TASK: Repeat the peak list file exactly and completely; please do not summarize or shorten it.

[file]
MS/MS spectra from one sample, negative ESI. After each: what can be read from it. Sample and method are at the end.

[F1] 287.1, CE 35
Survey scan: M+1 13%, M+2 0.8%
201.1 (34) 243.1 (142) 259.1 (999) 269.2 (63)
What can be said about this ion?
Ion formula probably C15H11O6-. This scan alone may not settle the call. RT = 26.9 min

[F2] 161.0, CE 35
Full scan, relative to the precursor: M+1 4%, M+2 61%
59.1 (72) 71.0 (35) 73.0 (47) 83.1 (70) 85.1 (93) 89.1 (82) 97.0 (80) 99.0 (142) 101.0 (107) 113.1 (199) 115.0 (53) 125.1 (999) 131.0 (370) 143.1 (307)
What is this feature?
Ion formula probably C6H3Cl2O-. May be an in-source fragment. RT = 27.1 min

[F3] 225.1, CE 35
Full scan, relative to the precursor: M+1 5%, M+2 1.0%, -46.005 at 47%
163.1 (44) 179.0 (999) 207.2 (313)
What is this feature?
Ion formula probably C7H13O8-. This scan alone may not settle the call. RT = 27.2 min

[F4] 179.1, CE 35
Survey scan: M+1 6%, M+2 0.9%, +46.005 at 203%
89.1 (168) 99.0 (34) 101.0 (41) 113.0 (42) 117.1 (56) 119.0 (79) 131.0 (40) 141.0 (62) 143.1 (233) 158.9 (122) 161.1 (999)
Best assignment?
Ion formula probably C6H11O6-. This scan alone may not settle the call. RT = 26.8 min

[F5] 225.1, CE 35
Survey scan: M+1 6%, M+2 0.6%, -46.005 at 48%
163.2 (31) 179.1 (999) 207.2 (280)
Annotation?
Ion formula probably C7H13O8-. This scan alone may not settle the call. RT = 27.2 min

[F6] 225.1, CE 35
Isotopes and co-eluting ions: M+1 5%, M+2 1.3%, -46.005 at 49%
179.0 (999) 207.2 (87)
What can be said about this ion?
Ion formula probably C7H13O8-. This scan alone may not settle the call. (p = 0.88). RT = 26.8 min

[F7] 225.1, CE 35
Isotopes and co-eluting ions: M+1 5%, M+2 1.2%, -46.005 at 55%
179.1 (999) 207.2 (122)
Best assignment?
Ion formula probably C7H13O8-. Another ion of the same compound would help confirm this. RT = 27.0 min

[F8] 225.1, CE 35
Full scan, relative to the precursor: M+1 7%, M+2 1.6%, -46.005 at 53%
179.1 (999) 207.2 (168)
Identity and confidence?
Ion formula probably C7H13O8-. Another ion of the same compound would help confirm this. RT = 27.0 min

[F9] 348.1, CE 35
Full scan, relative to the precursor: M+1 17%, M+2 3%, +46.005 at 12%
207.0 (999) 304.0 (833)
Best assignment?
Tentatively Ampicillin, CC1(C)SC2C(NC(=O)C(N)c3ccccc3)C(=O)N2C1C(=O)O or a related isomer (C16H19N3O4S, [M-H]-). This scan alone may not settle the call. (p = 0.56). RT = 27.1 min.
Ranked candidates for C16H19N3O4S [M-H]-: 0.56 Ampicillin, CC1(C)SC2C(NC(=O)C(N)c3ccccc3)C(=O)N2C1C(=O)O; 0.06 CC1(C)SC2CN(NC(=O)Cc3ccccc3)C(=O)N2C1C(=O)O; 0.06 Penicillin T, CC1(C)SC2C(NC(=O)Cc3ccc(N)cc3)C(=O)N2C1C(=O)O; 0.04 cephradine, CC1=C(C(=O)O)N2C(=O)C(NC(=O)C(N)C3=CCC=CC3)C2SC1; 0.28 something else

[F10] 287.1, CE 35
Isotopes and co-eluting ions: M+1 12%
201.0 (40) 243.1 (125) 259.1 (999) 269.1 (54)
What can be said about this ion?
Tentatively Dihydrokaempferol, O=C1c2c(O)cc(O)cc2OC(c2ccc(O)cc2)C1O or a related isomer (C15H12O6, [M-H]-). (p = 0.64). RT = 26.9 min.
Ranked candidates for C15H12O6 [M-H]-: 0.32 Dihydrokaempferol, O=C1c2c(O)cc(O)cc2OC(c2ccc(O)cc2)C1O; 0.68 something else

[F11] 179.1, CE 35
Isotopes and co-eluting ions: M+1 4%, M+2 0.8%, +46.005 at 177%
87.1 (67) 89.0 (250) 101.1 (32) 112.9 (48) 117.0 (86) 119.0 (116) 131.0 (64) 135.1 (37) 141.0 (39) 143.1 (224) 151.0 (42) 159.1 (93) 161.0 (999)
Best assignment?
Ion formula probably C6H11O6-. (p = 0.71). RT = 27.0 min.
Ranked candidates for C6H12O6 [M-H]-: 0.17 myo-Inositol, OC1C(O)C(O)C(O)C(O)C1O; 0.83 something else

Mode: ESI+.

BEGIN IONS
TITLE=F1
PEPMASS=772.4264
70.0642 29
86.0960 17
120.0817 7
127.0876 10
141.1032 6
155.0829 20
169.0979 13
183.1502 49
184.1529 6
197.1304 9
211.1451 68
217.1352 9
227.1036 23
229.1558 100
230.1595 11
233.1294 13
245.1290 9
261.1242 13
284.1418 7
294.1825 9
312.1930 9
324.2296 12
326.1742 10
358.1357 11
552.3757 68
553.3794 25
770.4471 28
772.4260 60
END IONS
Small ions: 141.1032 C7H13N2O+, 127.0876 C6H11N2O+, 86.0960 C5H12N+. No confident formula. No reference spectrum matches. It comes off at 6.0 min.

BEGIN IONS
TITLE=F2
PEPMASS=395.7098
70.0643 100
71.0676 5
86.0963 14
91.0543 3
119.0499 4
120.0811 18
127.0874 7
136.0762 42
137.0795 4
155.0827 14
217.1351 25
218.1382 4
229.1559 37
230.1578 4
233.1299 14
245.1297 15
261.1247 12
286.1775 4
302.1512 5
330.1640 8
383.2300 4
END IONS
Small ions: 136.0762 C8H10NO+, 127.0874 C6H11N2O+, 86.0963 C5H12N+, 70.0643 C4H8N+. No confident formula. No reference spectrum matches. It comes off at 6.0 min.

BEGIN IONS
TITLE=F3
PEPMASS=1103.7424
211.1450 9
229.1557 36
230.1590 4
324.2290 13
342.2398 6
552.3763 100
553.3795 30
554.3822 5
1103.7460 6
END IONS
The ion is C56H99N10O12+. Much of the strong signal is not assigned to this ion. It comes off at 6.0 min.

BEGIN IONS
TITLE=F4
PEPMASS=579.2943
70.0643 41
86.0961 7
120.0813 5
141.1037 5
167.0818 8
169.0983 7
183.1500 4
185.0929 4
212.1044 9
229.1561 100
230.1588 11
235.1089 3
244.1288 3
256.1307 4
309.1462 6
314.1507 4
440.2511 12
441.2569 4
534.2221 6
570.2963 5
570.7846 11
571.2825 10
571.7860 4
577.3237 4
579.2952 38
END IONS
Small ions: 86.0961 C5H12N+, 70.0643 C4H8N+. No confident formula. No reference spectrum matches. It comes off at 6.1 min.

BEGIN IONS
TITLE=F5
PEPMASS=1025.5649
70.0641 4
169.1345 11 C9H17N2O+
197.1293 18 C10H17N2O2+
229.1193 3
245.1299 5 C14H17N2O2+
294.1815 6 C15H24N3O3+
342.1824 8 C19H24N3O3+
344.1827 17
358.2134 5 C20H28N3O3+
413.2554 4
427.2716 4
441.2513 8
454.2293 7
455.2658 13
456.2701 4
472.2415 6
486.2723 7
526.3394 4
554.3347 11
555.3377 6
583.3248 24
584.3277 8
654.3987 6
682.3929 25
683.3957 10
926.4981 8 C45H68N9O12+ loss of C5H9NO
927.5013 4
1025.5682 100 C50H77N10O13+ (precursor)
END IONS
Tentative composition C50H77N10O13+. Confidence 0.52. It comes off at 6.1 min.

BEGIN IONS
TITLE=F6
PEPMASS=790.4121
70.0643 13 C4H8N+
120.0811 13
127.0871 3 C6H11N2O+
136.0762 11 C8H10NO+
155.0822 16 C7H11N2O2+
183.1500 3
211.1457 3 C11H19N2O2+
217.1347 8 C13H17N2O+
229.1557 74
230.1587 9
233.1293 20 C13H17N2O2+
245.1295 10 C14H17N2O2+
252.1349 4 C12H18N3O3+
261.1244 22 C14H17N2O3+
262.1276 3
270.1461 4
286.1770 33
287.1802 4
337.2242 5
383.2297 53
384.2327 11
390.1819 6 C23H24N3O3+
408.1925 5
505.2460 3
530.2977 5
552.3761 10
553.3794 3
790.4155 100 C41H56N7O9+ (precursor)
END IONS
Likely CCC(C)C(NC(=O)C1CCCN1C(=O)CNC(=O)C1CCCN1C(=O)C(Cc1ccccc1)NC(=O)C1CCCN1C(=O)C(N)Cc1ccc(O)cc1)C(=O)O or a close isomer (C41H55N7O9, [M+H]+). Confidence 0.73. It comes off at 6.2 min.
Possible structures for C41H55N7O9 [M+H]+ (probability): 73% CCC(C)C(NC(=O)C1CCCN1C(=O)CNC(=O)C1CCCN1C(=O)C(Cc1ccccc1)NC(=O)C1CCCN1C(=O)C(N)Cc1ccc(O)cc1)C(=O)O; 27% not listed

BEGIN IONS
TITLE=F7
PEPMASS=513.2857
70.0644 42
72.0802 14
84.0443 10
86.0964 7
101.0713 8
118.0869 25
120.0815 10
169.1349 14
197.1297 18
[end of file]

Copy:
MS/MS spectra from one sample, negative ESI. After each: what can be read from it. Sample and method are at the end.

[F1] 287.1, CE 35
Survey scan: M+1 13%, M+2 0.8%
201.1 (34) 243.1 (142) 259.1 (999) 269.2 (63)
What can be said about this ion?
Ion formula probably C15H11O6-. This scan alone may not settle the call. RT = 26.9 min

[F2] 161.0, CE 35
Full scan, relative to the precursor: M+1 4%, M+2 61%
59.1 (72) 71.0 (35) 73.0 (47) 83.1 (70) 85.1 (93) 89.1 (82) 97.0 (80) 99.0 (142) 101.0 (107) 113.1 (199) 115.0 (53) 125.1 (999) 131.0 (370) 143.1 (307)
What is this feature?
Ion formula probably C6H3Cl2O-. May be an in-source fragment. RT = 27.1 min

[F3] 225.1, CE 35
Full scan, relative to the precursor: M+1 5%, M+2 1.0%, -46.005 at 47%
163.1 (44) 179.0 (999) 207.2 (313)
What is this feature?
Ion formula probably C7H13O8-. This scan alone may not settle the call. RT = 27.2 min

[F4] 179.1, CE 35
Survey scan: M+1 6%, M+2 0.9%, +46.005 at 203%
89.1 (168) 99.0 (34) 101.0 (41) 113.0 (42) 117.1 (56) 119.0 (79) 131.0 (40) 141.0 (62) 143.1 (233) 158.9 (122) 161.1 (999)
Best assignment?
Ion formula probably C6H11O6-. This scan alone may not settle the call. RT = 26.8 min

[F5] 225.1, CE 35
Survey scan: M+1 6%, M+2 0.6%, -46.005 at 48%
163.2 (31) 179.1 (999) 207.2 (280)
Annotation?
Ion formula probably C7H13O8-. This scan alone may not settle the call. RT = 27.2 min

[F6] 225.1, CE 35
Isotopes and co-eluting ions: M+1 5%, M+2 1.3%, -46.005 at 49%
179.0 (999) 207.2 (87)
What can be said about this ion?
Ion formula probably C7H13O8-. This scan alone may not settle the call. (p = 0.88). RT = 26.8 min

[F7] 225.1, CE 35
Isotopes and co-eluting ions: M+1 5%, M+2 1.2%, -46.005 at 55%
179.1 (999) 207.2 (122)
Best assignment?
Ion formula probably C7H13O8-. Another ion of the same compound would help confirm this. RT = 27.0 min

[F8] 225.1, CE 35
Full scan, relative to the precursor: M+1 7%, M+2 1.6%, -46.005 at 53%
179.1 (999) 207.2 (168)
Identity and confidence?
Ion formula probably C7H13O8-. Another ion of the same compound would help confirm this. RT = 27.0 min

[F9] 348.1, CE 35
Full scan, relative to the precursor: M+1 17%, M+2 3%, +46.005 at 12%
207.0 (999) 304.0 (833)
Best assignment?
Tentatively Ampicillin, CC1(C)SC2C(NC(=O)C(N)c3ccccc3)C(=O)N2C1C(=O)O or a related isomer (C16H19N3O4S, [M-H]-). This scan alone may not settle the call. (p = 0.56). RT = 27.1 min.
Ranked candidates for C16H19N3O4S [M-H]-: 0.56 Ampicillin, CC1(C)SC2C(NC(=O)C(N)c3ccccc3)C(=O)N2C1C(=O)O; 0.06 CC1(C)SC2CN(NC(=O)Cc3ccccc3)C(=O)N2C1C(=O)O; 0.06 Penicillin T, CC1(C)SC2C(NC(=O)Cc3ccc(N)cc3)C(=O)N2C1C(=O)O; 0.04 cephradine, CC1=C(C(=O)O)N2C(=O)C(NC(=O)C(N)C3=CCC=CC3)C2SC1; 0.28 something else

[F10] 287.1, CE 35
Isotopes and co-eluting ions: M+1 12%
201.0 (40) 243.1 (125) 259.1 (999) 269.1 (54)
What can be said about this ion?
Tentatively Dihydrokaempferol, O=C1c2c(O)cc(O)cc2OC(c2ccc(O)cc2)C1O or a related isomer (C15H12O6, [M-H]-). (p = 0.64). RT = 26.9 min.
Ranked candidates for C15H12O6 [M-H]-: 0.32 Dihydrokaempferol, O=C1c2c(O)cc(O)cc2OC(c2ccc(O)cc2)C1O; 0.68 something else

[F11] 179.1, CE 35
Isotopes and co-eluting ions: M+1 4%, M+2 0.8%, +46.005 at 177%
87.1 (67) 89.0 (250) 101.1 (32) 112.9 (48) 117.0 (86) 119.0 (116) 131.0 (64) 135.1 (37) 141.0 (39) 143.1 (224) 151.0 (42) 159.1 (93) 161.0 (999)
Best assignment?
Ion formula probably C6H11O6-. (p = 0.71). RT = 27.0 min.
Ranked candidates for C6H12O6 [M-H]-: 0.17 myo-Inositol, OC1C(O)C(O)C(O)C(O)C1O; 0.83 something else

Mode: ESI+.

BEGIN IONS
TITLE=F1
PEPMASS=772.4264
70.0642 29
86.0960 17
120.0817 7
127.0876 10
141.1032 6
155.0829 20
169.0979 13
183.1502 49
184.1529 6
197.1304 9
211.1451 68
217.1352 9
227.1036 23
229.1558 100
230.1595 11
233.1294 13
245.1290 9
261.1242 13
284.1418 7
294.1825 9
312.1930 9
324.2296 12
326.1742 10
358.1357 11
552.3757 68
553.3794 25
770.4471 28
772.4260 60
END IONS
Small ions: 141.1032 C7H13N2O+, 127.0876 C6H11N2O+, 86.0960 C5H12N+. No confident formula. No reference spectrum matches. It comes off at 6.0 min.

BEGIN IONS
TITLE=F2
PEPMASS=395.7098
70.0643 100
71.0676 5
86.0963 14
91.0543 3
119.0499 4
120.0811 18
127.0874 7
136.0762 42
137.0795 4
155.0827 14
217.1351 25
218.1382 4
229.1559 37
230.1578 4
233.1299 14
245.1297 15
261.1247 12
286.1775 4
302.1512 5
330.1640 8
383.2300 4
END IONS
Small ions: 136.0762 C8H10NO+, 127.0874 C6H11N2O+, 86.0963 C5H12N+, 70.0643 C4H8N+. No confident formula. No reference spectrum matches. It comes off at 6.0 min.

BEGIN IONS
TITLE=F3
PEPMASS=1103.7424
211.1450 9
229.1557 36
230.1590 4
324.2290 13
342.2398 6
552.3763 100
553.3795 30
554.3822 5
1103.7460 6
END IONS
The ion is C56H99N10O12+. Much of the strong signal is not assigned to this ion. It comes off at 6.0 min.

BEGIN IONS
TITLE=F4
PEPMASS=579.2943
70.0643 41
86.0961 7
120.0813 5
141.1037 5
167.0818 8
169.0983 7
183.1500 4
185.0929 4
212.1044 9
229.1561 100
230.1588 11
235.1089 3
244.1288 3
256.1307 4
309.1462 6
314.1507 4
440.2511 12
441.2569 4
534.2221 6
570.2963 5
570.7846 11
571.2825 10
571.7860 4
577.3237 4
579.2952 38
END IONS
Small ions: 86.0961 C5H12N+, 70.0643 C4H8N+. No confident formula. No reference spectrum matches. It comes off at 6.1 min.

BEGIN IONS
TITLE=F5
PEPMASS=1025.5649
70.0641 4
169.1345 11 C9H17N2O+
197.1293 18 C10H17N2O2+
229.1193 3
245.1299 5 C14H17N2O2+
294.1815 6 C15H24N3O3+
342.1824 8 C19H24N3O3+
344.1827 17
358.2134 5 C20H28N3O3+
413.2554 4
427.2716 4
441.2513 8
454.2293 7
455.2658 13
456.2701 4
472.2415 6
486.2723 7
526.3394 4
554.3347 11
555.3377 6
583.3248 24
584.3277 8
654.3987 6
682.3929 25
683.3957 10
926.4981 8 C45H68N9O12+ loss of C5H9NO
927.5013 4
1025.5682 100 C50H77N10O13+ (precursor)
END IONS
Tentative composition C50H77N10O13+. Confidence 0.52. It comes off at 6.1 min.

BEGIN IONS
TITLE=F6
PEPMASS=790.4121
70.0643 13 C4H8N+
120.0811 13
127.0871 3 C6H11N2O+
136.0762 11 C8H10NO+
155.0822 16 C7H11N2O2+
183.1500 3
211.1457 3 C11H19N2O2+
217.1347 8 C13H17N2O+
229.1557 74
230.1587 9
233.1293 20 C13H17N2O2+
245.1295 10 C14H17N2O2+
252.1349 4 C12H18N3O3+
261.1244 22 C14H17N2O3+
262.1276 3
270.1461 4
286.1770 33
287.1802 4
337.2242 5
383.2297 53
384.2327 11
390.1819 6 C23H24N3O3+
408.1925 5
505.2460 3
530.2977 5
552.3761 10
553.3794 3
790.4155 100 C41H56N7O9+ (precursor)
END IONS
Likely CCC(C)C(NC(=O)C1CCCN1C(=O)CNC(=O)C1CCCN1C(=O)C(Cc1ccccc1)NC(=O)C1CCCN1C(=O)C(N)Cc1ccc(O)cc1)C(=O)O or a close isomer (C41H55N7O9, [M+H]+). Confidence 0.73. It comes off at 6.2 min.
Possible structures for C41H55N7O9 [M+H]+ (probability): 73% CCC(C)C(NC(=O)C1CCCN1C(=O)CNC(=O)C1CCCN1C(=O)C(Cc1ccccc1)NC(=O)C1CCCN1C(=O)C(N)Cc1ccc(O)cc1)C(=O)O; 27% not listed

BEGIN IONS
TITLE=F7
PEPMASS=513.2857
70.0644 42
72.0802 14
84.0443 10
86.0964 7
101.0713 8
118.0869 25
120.0815 10
169.1349 14
197.1297 18